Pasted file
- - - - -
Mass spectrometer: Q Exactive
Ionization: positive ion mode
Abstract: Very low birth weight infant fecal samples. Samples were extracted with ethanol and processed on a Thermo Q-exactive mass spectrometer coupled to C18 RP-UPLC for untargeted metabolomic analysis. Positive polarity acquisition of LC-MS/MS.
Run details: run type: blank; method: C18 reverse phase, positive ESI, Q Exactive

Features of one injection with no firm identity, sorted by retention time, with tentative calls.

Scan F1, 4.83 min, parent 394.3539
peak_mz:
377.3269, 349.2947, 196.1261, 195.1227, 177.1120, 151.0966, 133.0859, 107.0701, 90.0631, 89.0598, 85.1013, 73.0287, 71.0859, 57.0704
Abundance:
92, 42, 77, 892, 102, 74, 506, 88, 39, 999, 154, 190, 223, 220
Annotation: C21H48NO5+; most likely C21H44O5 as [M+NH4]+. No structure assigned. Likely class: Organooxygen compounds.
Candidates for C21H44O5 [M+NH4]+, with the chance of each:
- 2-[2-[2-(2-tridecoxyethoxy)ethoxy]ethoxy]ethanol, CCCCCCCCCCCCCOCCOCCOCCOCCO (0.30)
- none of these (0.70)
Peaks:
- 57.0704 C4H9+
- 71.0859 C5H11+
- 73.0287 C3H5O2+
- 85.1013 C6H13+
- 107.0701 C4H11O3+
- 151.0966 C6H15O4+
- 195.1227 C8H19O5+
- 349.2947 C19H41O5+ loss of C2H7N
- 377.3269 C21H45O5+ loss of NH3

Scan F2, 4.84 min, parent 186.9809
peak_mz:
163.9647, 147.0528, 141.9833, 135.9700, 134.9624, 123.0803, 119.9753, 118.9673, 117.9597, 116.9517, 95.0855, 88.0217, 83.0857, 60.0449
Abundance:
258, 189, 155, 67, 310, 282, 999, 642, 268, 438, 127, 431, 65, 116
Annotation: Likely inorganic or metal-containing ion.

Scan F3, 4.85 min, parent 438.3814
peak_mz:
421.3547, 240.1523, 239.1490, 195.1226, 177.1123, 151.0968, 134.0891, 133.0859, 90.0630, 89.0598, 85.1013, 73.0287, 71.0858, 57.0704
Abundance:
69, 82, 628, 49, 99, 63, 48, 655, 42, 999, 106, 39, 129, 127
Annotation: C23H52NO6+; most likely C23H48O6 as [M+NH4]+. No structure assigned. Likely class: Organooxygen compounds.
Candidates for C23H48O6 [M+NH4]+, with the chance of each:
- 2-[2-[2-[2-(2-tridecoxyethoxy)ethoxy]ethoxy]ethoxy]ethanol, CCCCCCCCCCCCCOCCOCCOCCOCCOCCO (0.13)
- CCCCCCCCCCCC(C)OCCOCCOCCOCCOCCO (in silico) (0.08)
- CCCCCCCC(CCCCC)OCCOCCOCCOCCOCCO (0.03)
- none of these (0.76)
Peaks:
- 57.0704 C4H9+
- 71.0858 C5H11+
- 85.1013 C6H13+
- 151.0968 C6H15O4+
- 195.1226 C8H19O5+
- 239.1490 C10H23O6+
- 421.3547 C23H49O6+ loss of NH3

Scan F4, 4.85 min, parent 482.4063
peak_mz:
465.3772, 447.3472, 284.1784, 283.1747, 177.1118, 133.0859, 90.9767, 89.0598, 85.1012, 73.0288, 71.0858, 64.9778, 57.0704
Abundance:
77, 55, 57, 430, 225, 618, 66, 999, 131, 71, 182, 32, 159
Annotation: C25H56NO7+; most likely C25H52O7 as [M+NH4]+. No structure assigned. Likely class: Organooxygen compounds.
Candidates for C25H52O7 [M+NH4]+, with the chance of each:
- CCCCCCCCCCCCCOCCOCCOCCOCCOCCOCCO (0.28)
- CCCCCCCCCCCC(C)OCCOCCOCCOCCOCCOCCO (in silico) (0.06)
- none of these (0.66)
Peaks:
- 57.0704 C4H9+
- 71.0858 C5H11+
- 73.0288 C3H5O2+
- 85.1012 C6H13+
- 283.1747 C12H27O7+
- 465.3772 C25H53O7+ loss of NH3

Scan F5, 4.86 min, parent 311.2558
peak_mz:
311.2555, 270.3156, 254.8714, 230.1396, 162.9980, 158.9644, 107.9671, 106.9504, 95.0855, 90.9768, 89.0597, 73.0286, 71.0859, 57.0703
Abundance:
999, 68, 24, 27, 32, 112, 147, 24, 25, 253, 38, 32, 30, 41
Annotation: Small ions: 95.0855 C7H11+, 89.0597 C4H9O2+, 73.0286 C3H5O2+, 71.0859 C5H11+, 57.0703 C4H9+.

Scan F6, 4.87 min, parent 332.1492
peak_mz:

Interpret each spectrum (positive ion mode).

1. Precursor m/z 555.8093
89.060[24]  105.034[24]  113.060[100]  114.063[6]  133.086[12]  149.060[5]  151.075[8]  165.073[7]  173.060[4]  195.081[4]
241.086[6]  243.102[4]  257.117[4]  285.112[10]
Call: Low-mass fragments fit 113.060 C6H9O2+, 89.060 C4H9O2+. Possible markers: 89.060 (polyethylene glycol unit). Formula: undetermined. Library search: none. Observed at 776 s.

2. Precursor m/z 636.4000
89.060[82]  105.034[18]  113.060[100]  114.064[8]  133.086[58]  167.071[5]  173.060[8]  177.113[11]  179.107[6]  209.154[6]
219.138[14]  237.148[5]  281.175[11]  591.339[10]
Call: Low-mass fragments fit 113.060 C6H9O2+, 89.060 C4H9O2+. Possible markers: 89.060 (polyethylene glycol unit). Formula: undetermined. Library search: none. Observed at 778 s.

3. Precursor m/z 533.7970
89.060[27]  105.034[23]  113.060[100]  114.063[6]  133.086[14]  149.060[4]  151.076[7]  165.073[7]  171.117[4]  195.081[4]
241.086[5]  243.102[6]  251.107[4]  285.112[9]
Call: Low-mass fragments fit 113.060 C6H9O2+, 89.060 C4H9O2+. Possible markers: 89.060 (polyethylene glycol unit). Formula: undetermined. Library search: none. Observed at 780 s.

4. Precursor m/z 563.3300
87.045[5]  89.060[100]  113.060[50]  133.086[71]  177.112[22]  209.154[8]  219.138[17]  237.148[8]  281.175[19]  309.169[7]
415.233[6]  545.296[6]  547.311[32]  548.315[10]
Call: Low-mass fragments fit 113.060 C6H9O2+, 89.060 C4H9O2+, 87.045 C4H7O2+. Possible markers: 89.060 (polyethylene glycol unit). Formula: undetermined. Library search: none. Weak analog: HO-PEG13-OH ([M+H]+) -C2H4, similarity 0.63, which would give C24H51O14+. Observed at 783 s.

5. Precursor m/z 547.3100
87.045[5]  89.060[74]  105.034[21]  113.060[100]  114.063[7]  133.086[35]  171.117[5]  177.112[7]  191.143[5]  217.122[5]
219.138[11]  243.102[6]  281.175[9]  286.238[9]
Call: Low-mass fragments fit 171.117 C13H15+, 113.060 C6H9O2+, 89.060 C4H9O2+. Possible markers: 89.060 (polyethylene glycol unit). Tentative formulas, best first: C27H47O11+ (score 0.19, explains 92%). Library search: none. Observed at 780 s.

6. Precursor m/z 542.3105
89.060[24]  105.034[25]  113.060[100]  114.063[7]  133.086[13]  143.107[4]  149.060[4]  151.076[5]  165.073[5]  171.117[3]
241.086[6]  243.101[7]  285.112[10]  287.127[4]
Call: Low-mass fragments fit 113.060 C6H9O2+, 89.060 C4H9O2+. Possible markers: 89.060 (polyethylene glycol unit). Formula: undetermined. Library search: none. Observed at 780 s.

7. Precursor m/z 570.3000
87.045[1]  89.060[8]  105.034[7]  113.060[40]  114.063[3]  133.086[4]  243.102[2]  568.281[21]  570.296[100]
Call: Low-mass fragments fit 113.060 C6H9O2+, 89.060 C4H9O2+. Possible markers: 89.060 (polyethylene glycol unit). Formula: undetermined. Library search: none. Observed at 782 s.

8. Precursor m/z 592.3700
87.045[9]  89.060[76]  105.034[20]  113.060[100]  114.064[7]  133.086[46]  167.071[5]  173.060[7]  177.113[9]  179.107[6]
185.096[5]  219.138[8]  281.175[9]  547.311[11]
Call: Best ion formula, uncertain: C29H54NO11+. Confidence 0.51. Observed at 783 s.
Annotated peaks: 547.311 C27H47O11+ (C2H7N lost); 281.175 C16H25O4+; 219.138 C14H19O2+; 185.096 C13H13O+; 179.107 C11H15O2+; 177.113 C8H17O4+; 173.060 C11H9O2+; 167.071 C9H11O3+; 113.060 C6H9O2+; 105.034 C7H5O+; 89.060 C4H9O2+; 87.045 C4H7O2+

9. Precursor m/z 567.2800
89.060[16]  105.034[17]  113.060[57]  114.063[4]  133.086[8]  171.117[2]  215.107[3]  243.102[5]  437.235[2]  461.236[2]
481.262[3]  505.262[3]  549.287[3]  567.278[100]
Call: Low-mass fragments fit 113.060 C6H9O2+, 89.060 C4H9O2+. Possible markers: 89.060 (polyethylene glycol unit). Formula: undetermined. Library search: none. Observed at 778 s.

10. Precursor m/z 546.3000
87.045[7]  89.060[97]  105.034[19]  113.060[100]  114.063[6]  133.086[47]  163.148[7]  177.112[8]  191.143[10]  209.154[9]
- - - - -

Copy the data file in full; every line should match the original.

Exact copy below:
Mass spectrometer: Q Exactive
Ionization: positive ion mode
Abstract: Very low birth weight infant fecal samples. Samples were extracted with ethanol and processed on a Thermo Q-exactive mass spectrometer coupled to C18 RP-UPLC for untargeted metabolomic analysis. Positive polarity acquisition of LC-MS/MS.
Run details: run type: blank; method: C18 reverse phase, positive ESI, Q Exactive

Features of one injection with no firm identity, sorted by retention time, with tentative calls.

Scan F1, 4.83 min, parent 394.3539
peak_mz:
377.3269, 349.2947, 196.1261, 195.1227, 177.1120, 151.0966, 133.0859, 107.0701, 90.0631, 89.0598, 85.1013, 73.0287, 71.0859, 57.0704
Abundance:
92, 42, 77, 892, 102, 74, 506, 88, 39, 999, 154, 190, 223, 220
Annotation: C21H48NO5+; most likely C21H44O5 as [M+NH4]+. No structure assigned. Likely class: Organooxygen compounds.
Candidates for C21H44O5 [M+NH4]+, with the chance of each:
- 2-[2-[2-(2-tridecoxyethoxy)ethoxy]ethoxy]ethanol, CCCCCCCCCCCCCOCCOCCOCCOCCO (0.30)
- none of these (0.70)
Peaks:
- 57.0704 C4H9+
- 71.0859 C5H11+
- 73.0287 C3H5O2+
- 85.1013 C6H13+
- 107.0701 C4H11O3+
- 151.0966 C6H15O4+
- 195.1227 C8H19O5+
- 349.2947 C19H41O5+ loss of C2H7N
- 377.3269 C21H45O5+ loss of NH3

Scan F2, 4.84 min, parent 186.9809
peak_mz:
163.9647, 147.0528, 141.9833, 135.9700, 134.9624, 123.0803, 119.9753, 118.9673, 117.9597, 116.9517, 95.0855, 88.0217, 83.0857, 60.0449
Abundance:
258, 189, 155, 67, 310, 282, 999, 642, 268, 438, 127, 431, 65, 116
Annotation: Likely inorganic or metal-containing ion.

Scan F3, 4.85 min, parent 438.3814
peak_mz:
421.3547, 240.1523, 239.1490, 195.1226, 177.1123, 151.0968, 134.0891, 133.0859, 90.0630, 89.0598, 85.1013, 73.0287, 71.0858, 57.0704
Abundance:
69, 82, 628, 49, 99, 63, 48, 655, 42, 999, 106, 39, 129, 127
Annotation: C23H52NO6+; most likely C23H48O6 as [M+NH4]+. No structure assigned. Likely class: Organooxygen compounds.
Candidates for C23H48O6 [M+NH4]+, with the chance of each:
- 2-[2-[2-[2-(2-tridecoxyethoxy)ethoxy]ethoxy]ethoxy]ethanol, CCCCCCCCCCCCCOCCOCCOCCOCCOCCO (0.13)
- CCCCCCCCCCCC(C)OCCOCCOCCOCCOCCO (in silico) (0.08)
- CCCCCCCC(CCCCC)OCCOCCOCCOCCOCCO (0.03)
- none of these (0.76)
Peaks:
- 57.0704 C4H9+
- 71.0858 C5H11+
- 85.1013 C6H13+
- 151.0968 C6H15O4+
- 195.1226 C8H19O5+
- 239.1490 C10H23O6+
- 421.3547 C23H49O6+ loss of NH3

Scan F4, 4.85 min, parent 482.4063
peak_mz:
465.3772, 447.3472, 284.1784, 283.1747, 177.1118, 133.0859, 90.9767, 89.0598, 85.1012, 73.0288, 71.0858, 64.9778, 57.0704
Abundance:
77, 55, 57, 430, 225, 618, 66, 999, 131, 71, 182, 32, 159
Annotation: C25H56NO7+; most likely C25H52O7 as [M+NH4]+. No structure assigned. Likely class: Organooxygen compounds.
Candidates for C25H52O7 [M+NH4]+, with the chance of each:
- CCCCCCCCCCCCCOCCOCCOCCOCCOCCOCCO (0.28)
- CCCCCCCCCCCC(C)OCCOCCOCCOCCOCCOCCO (in silico) (0.06)
- none of these (0.66)
Peaks:
- 57.0704 C4H9+
- 71.0858 C5H11+
- 73.0288 C3H5O2+
- 85.1012 C6H13+
- 283.1747 C12H27O7+
- 465.3772 C25H53O7+ loss of NH3

Scan F5, 4.86 min, parent 311.2558
peak_mz:
311.2555, 270.3156, 254.8714, 230.1396, 162.9980, 158.9644, 107.9671, 106.9504, 95.0855, 90.9768, 89.0597, 73.0286, 71.0859, 57.0703
Abundance:
999, 68, 24, 27, 32, 112, 147, 24, 25, 253, 38, 32, 30, 41
Annotation: Small ions: 95.0855 C7H11+, 89.0597 C4H9O2+, 73.0286 C3H5O2+, 71.0859 C5H11+, 57.0703 C4H9+.

Scan F6, 4.87 min, parent 332.1492
peak_mz:

Interpret each spectrum (positive ion mode).

1. Precursor m/z 555.8093
89.060[24]  105.034[24]  113.060[100]  114.063[6]  133.086[12]  149.060[5]  151.075[8]  165.073[7]  173.060[4]  195.081[4]
241.086[6]  243.102[4]  257.117[4]  285.112[10]
Call: Low-mass fragments fit 113.060 C6H9O2+, 89.060 C4H9O2+. Possible markers: 89.060 (polyethylene glycol unit). Formula: undetermined. Library search: none. Observed at 776 s.

2. Precursor m/z 636.4000
89.060[82]  105.034[18]  113.060[100]  114.064[8]  133.086[58]  167.071[5]  173.060[8]  177.113[11]  179.107[6]  209.154[6]
219.138[14]  237.148[5]  281.175[11]  591.339[10]
Call: Low-mass fragments fit 113.060 C6H9O2+, 89.060 C4H9O2+. Possible markers: 89.060 (polyethylene glycol unit). Formula: undetermined. Library search: none. Observed at 778 s.

3. Precursor m/z 533.7970
89.060[27]  105.034[23]  113.060[100]  114.063[6]  133.086[14]  149.060[4]  151.076[7]  165.073[7]  171.117[4]  195.081[4]
241.086[5]  243.102[6]  251.107[4]  285.112[9]
Call: Low-mass fragments fit 113.060 C6H9O2+, 89.060 C4H9O2+. Possible markers: 89.060 (polyethylene glycol unit). Formula: undetermined. Library search: none. Observed at 780 s.

4. Precursor m/z 563.3300
87.045[5]  89.060[100]  113.060[50]  133.086[71]  177.112[22]  209.154[8]  219.138[17]  237.148[8]  281.175[19]  309.169[7]
415.233[6]  545.296[6]  547.311[32]  548.315[10]
Call: Low-mass fragments fit 113.060 C6H9O2+, 89.060 C4H9O2+, 87.045 C4H7O2+. Possible markers: 89.060 (polyethylene glycol unit). Formula: undetermined. Library search: none. Weak analog: HO-PEG13-OH ([M+H]+) -C2H4, similarity 0.63, which would give C24H51O14+. Observed at 783 s.

5. Precursor m/z 547.3100
87.045[5]  89.060[74]  105.034[21]  113.060[100]  114.063[7]  133.086[35]  171.117[5]  177.112[7]  191.143[5]  217.122[5]
219.138[11]  243.102[6]  281.175[9]  286.238[9]
Call: Low-mass fragments fit 171.117 C13H15+, 113.060 C6H9O2+, 89.060 C4H9O2+. Possible markers: 89.060 (polyethylene glycol unit). Tentative formulas, best first: C27H47O11+ (score 0.19, explains 92%). Library search: none. Observed at 780 s.

6. Precursor m/z 542.3105
89.060[24]  105.034[25]  113.060[100]  114.063[7]  133.086[13]  143.107[4]  149.060[4]  151.076[5]  165.073[5]  171.117[3]
241.086[6]  243.101[7]  285.112[10]  287.127[4]
Call: Low-mass fragments fit 113.060 C6H9O2+, 89.060 C4H9O2+. Possible markers: 89.060 (polyethylene glycol unit). Formula: undetermined. Library search: none. Observed at 780 s.

7. Precursor m/z 570.3000
87.045[1]  89.060[8]  105.034[7]  113.060[40]  114.063[3]  133.086[4]  243.102[2]  568.281[21]  570.296[100]
Call: Low-mass fragments fit 113.060 C6H9O2+, 89.060 C4H9O2+. Possible markers: 89.060 (polyethylene glycol unit). Formula: undetermined. Library search: none. Observed at 782 s.

8. Precursor m/z 592.3700
87.045[9]  89.060[76]  105.034[20]  113.060[100]  114.064[7]  133.086[46]  167.071[5]  173.060[7]  177.113[9]  179.107[6]
185.096[5]  219.138[8]  281.175[9]  547.311[11]
Call: Best ion formula, uncertain: C29H54NO11+. Confidence 0.51. Observed at 783 s.
Annotated peaks: 547.311 C27H47O11+ (C2H7N lost); 281.175 C16H25O4+; 219.138 C14H19O2+; 185.096 C13H13O+; 179.107 C11H15O2+; 177.113 C8H17O4+; 173.060 C11H9O2+; 167.071 C9H11O3+; 113.060 C6H9O2+; 105.034 C7H5O+; 89.060 C4H9O2+; 87.045 C4H7O2+

9. Precursor m/z 567.2800
89.060[16]  105.034[17]  113.060[57]  114.063[4]  133.086[8]  171.117[2]  215.107[3]  243.102[5]  437.235[2]  461.236[2]
481.262[3]  505.262[3]  549.287[3]  567.278[100]
Call: Low-mass fragments fit 113.060 C6H9O2+, 89.060 C4H9O2+. Possible markers: 89.060 (polyethylene glycol unit). Formula: undetermined. Library search: none. Observed at 778 s.

10. Precursor m/z 546.3000
87.045[7]  89.060[97]  105.034[19]  113.060[100]  114.063[6]  133.086[47]  163.148[7]  177.112[8]  191.143[10]  209.154[9]